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OBJECTIVE: Genetic and environmental factors have important roles in multiple sclerosis (MS) susceptibility. The precise nature of these factors and mode of inheritance remains unknown. A female predominance is universally found. Recently, offspring of affected fathers were reported to be more likely to have MS than those of affected mothers. This was attributed to the Carter effect, which is seen in polygenic disorders. The Carter effect predicts that affected parents of the sex lesser affected by a disease/trait are more genetically loaded for risk alleles and thus transmit these more often to their offspring. This hypothesis was tested in a population-based Canadian MS cohort. METHODS: Using the longitudinal Canadian database, we identified 3,088 nuclear families with one affected parent and a total of 8,401 offspring, of which 798 had MS. Transmission to daughters and sons from affected mothers and fathers was compared. RESULTS: There was equal transmission of MS from affected fathers vs affected mothers (9.41% vs 9.76%). Stratifying by gender of affected parent there were no differences in the female:male sex ratio of affected (2.46% vs 2.41%, p = 0.88) or unaffected offspring (0.91% vs 0.95%, p = 0.46). CONCLUSIONS: We observed equal disease transmission to offspring from affected mothers and affected fathers, no difference in the female:male sex ratio of affected offspring, and previously no difference in sibling recurrence risk by gender of parent affected. These findings show no evidence for the Carter effect and do not support the hypothesis of polygenic inheritance of multiple sclerosis susceptibility by parent.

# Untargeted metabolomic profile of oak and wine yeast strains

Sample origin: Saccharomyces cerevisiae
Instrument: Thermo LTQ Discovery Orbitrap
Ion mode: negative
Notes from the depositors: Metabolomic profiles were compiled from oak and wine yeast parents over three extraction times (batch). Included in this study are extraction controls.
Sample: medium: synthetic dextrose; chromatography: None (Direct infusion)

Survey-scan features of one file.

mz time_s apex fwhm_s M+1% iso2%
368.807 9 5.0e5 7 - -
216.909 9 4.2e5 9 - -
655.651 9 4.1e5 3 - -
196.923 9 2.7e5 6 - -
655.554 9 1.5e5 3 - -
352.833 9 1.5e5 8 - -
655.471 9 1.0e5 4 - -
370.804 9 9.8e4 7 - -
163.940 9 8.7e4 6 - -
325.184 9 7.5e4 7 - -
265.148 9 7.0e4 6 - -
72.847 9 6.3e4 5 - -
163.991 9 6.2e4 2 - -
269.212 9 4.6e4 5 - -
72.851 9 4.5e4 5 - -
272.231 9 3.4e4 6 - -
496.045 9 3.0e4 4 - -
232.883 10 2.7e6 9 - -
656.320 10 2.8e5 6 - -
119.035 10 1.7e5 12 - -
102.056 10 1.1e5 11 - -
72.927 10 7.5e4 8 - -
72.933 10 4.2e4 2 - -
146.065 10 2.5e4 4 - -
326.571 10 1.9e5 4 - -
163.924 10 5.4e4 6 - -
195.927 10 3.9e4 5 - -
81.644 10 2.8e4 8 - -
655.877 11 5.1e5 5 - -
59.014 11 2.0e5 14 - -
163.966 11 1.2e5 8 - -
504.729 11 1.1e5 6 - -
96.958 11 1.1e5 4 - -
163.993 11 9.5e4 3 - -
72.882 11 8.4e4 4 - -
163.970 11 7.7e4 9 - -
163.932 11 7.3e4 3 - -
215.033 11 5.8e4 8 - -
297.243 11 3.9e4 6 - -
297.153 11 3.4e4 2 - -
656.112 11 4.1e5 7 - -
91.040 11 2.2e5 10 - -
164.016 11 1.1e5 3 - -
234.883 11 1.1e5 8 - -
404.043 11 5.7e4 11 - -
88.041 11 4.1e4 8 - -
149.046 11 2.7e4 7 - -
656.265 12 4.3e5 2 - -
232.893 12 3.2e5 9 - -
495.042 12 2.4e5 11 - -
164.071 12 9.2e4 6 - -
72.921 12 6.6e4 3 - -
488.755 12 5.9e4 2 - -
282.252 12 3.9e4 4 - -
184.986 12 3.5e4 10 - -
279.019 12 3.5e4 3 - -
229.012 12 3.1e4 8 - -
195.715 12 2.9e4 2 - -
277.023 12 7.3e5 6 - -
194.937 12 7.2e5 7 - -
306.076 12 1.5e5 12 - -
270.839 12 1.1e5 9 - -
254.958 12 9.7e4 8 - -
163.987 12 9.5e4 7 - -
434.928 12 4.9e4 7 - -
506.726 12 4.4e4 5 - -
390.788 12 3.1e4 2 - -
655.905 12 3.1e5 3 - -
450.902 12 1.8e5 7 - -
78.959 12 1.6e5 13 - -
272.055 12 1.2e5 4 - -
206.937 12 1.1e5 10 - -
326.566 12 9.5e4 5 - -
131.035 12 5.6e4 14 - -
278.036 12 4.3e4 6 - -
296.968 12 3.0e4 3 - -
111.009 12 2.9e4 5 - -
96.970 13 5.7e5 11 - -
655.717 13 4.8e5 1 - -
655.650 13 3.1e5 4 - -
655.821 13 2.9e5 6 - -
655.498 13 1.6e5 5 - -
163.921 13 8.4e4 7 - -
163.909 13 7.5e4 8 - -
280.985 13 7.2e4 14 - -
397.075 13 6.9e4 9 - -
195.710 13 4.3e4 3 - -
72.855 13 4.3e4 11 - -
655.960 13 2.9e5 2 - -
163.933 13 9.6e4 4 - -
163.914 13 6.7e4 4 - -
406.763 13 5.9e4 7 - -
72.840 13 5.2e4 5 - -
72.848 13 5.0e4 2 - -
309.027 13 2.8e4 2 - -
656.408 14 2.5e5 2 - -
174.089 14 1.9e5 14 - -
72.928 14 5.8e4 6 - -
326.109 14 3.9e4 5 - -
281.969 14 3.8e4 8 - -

Original publication




Journal article



Publication Date





1208 - 1212


Canada, Cohort Studies, Female, Genetic Load, Genetic Predisposition to Disease, Humans, Inheritance Patterns, Longitudinal Studies, Male, Multifactorial Inheritance, Multiple Sclerosis, Pedigree, Risk Factors, Sex Characteristics